(pp. 133-168)
    LINDA BORGEN and RUBÉN G. RUMBAUT

    “Coming of age,” a familiar phrase but an elusive process, can mean many things, but fundamentally it connotes the manifold changes that accompany the exit from adolescence and the entry into adult roles and responsibilities. As previous chapters have shown, those changes typically entail status transitions from school to work, from dependence to (relative) independence, from one’s family of origin to the formation of new intimate relationships, notably marriage and parenthood. However it is measured, coming of age is taking longer these days. One reason for the prolongation of the transition to adulthood is the length of time now required...

  10. CHAPTER 5 Becoming Adult: Meanings and Markers for Young Americans
    (pp. 169-190)
    RICHARD A. SETTERSTEN JR.

    The prior chapters of this book have reinforced the fact that the process of becoming an adult now takes longer, occurs in more varied ways, and for some young people is accompanied by significant uncertainty about the future (see also Settersten and Ray 2010a; Settersten et al. 2005). These changes have also resulted in young people relying more on others, especially their parents, for support along the way. In light of these circumstances, how do young people come to think about themselves as “adults”? This chapter unearths young adults’ perspectives on what adulthood means, what experiences mark its passage, and...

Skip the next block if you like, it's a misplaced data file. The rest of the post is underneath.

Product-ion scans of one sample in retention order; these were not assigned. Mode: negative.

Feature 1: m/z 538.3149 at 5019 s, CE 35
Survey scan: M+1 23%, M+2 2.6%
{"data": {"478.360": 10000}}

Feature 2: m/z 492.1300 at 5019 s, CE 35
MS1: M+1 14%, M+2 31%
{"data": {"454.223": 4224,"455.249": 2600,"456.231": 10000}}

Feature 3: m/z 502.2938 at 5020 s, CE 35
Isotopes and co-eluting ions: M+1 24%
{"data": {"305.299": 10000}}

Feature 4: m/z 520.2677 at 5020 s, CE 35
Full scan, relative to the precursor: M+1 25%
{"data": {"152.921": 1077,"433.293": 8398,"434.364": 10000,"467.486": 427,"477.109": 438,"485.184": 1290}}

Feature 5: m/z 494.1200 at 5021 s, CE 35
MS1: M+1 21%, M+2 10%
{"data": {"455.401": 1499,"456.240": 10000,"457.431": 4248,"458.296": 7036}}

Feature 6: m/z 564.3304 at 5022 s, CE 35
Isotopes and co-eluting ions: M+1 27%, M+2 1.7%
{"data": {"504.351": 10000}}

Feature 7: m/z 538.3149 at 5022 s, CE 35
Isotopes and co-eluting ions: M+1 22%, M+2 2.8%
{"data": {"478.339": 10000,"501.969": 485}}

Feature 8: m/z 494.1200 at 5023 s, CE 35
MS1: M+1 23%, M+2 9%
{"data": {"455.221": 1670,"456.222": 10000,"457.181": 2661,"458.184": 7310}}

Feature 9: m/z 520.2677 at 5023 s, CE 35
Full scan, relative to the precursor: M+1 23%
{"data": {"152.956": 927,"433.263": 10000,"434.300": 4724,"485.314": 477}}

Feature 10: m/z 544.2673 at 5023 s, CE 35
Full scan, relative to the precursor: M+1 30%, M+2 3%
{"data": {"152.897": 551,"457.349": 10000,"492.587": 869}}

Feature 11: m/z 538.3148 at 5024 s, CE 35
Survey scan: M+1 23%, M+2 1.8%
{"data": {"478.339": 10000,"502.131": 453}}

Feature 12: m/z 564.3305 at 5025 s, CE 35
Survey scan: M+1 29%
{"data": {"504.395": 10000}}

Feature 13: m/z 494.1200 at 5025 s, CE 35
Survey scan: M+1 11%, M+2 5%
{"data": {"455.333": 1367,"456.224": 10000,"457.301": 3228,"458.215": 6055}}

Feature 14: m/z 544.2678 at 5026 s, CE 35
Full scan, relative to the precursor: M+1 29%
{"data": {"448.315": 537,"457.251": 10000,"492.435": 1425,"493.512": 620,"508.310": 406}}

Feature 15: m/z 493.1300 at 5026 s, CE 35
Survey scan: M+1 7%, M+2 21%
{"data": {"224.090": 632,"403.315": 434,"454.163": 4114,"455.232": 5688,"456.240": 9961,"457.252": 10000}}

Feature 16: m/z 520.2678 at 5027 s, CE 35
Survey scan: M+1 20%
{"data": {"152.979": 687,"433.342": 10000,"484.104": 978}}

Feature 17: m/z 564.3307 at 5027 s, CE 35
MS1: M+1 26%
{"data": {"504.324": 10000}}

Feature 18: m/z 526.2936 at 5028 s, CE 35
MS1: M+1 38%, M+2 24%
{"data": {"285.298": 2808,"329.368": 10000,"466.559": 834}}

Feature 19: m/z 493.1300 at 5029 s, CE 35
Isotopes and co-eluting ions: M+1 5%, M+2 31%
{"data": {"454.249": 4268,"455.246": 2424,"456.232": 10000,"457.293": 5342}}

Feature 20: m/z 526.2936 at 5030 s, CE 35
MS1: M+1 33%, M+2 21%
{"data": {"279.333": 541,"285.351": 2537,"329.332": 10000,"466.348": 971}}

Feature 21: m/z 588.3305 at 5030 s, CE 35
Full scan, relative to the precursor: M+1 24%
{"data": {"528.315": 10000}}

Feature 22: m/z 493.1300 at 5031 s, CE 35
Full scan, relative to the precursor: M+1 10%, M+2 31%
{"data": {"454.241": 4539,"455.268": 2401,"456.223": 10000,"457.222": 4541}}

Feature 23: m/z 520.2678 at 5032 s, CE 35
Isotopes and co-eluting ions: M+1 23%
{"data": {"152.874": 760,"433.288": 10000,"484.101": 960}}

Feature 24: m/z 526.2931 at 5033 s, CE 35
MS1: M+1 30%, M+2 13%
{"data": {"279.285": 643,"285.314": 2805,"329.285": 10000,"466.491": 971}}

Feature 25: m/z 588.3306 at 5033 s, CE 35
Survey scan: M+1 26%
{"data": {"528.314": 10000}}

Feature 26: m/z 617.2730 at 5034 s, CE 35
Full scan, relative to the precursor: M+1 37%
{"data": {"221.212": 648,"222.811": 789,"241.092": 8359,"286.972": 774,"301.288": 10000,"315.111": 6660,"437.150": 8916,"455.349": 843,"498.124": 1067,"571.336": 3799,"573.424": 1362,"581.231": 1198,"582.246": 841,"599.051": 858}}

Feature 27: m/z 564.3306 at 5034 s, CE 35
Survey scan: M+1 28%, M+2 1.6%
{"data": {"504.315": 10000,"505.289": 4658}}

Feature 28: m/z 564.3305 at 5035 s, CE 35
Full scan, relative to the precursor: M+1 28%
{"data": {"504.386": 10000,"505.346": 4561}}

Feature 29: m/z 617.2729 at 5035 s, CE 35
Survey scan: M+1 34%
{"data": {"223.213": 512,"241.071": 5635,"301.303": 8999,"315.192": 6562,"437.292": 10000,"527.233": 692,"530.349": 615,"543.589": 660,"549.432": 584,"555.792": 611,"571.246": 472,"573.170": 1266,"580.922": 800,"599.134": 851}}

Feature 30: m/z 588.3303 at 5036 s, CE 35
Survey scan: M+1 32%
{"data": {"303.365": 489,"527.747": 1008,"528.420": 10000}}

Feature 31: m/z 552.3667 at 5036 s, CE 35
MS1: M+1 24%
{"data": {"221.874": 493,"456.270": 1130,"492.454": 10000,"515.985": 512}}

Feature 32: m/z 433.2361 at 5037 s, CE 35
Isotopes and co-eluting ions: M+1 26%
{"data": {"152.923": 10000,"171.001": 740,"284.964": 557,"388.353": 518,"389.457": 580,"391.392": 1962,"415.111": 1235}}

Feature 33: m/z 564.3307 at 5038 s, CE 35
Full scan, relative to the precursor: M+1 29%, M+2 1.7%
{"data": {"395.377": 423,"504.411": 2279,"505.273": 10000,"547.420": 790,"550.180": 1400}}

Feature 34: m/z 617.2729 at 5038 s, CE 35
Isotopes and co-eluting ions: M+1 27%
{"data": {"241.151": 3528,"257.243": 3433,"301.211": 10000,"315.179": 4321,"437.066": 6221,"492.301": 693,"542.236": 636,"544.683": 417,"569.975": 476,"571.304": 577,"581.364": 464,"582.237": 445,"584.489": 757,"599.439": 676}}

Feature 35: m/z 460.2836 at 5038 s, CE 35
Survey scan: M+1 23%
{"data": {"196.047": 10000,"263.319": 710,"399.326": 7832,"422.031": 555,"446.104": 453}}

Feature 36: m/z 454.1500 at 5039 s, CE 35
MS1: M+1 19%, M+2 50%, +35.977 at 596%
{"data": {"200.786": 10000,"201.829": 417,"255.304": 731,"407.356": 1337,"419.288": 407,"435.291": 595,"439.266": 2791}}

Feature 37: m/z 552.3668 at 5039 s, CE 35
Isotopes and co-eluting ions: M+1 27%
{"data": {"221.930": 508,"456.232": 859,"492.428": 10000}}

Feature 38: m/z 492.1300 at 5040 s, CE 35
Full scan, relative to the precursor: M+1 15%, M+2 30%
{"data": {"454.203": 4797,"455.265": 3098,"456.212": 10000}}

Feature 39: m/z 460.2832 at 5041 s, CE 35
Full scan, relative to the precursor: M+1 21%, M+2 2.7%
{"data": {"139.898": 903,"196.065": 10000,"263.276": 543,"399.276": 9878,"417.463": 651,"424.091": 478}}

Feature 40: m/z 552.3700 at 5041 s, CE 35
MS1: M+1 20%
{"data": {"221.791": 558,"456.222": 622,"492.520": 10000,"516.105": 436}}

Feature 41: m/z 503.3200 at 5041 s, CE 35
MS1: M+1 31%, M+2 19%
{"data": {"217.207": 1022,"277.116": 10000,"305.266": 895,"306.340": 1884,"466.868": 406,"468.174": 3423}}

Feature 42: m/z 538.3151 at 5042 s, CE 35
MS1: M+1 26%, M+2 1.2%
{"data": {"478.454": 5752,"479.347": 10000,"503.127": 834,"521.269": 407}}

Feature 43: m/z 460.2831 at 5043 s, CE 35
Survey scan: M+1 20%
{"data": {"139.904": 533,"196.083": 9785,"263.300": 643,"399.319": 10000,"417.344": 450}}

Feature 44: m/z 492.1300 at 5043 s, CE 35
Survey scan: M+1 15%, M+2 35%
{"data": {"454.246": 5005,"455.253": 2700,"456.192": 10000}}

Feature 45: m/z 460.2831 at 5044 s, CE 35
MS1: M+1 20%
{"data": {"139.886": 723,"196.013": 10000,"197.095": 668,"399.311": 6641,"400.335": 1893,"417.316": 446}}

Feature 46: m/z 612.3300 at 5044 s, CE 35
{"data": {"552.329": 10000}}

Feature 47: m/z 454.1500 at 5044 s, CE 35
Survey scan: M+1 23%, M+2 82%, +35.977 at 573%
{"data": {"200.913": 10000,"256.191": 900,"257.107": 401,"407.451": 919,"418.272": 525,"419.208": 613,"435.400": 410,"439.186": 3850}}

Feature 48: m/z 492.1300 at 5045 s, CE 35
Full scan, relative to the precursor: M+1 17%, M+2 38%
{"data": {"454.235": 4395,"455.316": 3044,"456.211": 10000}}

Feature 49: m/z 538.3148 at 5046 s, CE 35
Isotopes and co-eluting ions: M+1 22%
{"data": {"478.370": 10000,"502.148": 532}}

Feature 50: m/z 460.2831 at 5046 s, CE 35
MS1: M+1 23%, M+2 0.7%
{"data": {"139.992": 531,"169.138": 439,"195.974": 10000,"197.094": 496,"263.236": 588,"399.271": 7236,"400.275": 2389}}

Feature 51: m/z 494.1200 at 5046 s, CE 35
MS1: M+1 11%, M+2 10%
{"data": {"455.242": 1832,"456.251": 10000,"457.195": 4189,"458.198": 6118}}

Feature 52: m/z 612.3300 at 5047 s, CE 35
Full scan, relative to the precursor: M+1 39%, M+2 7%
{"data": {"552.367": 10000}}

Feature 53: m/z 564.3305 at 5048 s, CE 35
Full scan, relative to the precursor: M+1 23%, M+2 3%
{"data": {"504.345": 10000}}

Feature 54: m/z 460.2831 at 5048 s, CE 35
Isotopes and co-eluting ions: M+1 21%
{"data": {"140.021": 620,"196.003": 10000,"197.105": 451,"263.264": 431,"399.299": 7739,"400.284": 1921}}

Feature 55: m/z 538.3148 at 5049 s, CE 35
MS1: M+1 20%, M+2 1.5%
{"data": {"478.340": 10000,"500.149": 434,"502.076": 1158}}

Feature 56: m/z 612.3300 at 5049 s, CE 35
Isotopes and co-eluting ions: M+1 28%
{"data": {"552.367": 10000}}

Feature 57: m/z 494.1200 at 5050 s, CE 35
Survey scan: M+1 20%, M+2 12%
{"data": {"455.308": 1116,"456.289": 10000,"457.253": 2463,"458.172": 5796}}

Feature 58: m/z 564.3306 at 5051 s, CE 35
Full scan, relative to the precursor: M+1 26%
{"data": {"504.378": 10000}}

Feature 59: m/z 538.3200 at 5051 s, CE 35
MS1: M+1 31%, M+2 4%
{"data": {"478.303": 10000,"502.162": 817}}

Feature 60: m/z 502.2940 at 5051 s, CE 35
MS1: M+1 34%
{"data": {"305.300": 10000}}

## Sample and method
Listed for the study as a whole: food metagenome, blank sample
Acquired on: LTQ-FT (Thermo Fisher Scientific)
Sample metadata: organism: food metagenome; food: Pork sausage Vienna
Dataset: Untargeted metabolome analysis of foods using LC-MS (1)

11. CHAPTER 6 Conclusion
    (pp. 191-204)
    MARIA J. KEFALAS and PATRICK J. CARR

    The narratives that tell the story of becoming an adult in different parts of America were gathered at the dawn of the twenty-first century, after 9/11 but before the invasion of Iraq, and several years before the Great Recession. It has become a cliché to say that 9/11 “changed everything” and that, in terms of an epoch-defining event for America, it ranks alongside the assassination of John F. Kennedy or the bombing of Pearl Harbor. Certainly the lives of young adults as well as everyone else have changed because of the attacks on the World Trade Center and Pentagon, the...

  12. APPENDIX: Methods
    (pp. 205-224)
  13. References
    (pp. 225-234)
  14. Contributors
    (pp. 235-236)
  15. Index
    (pp. 237-242)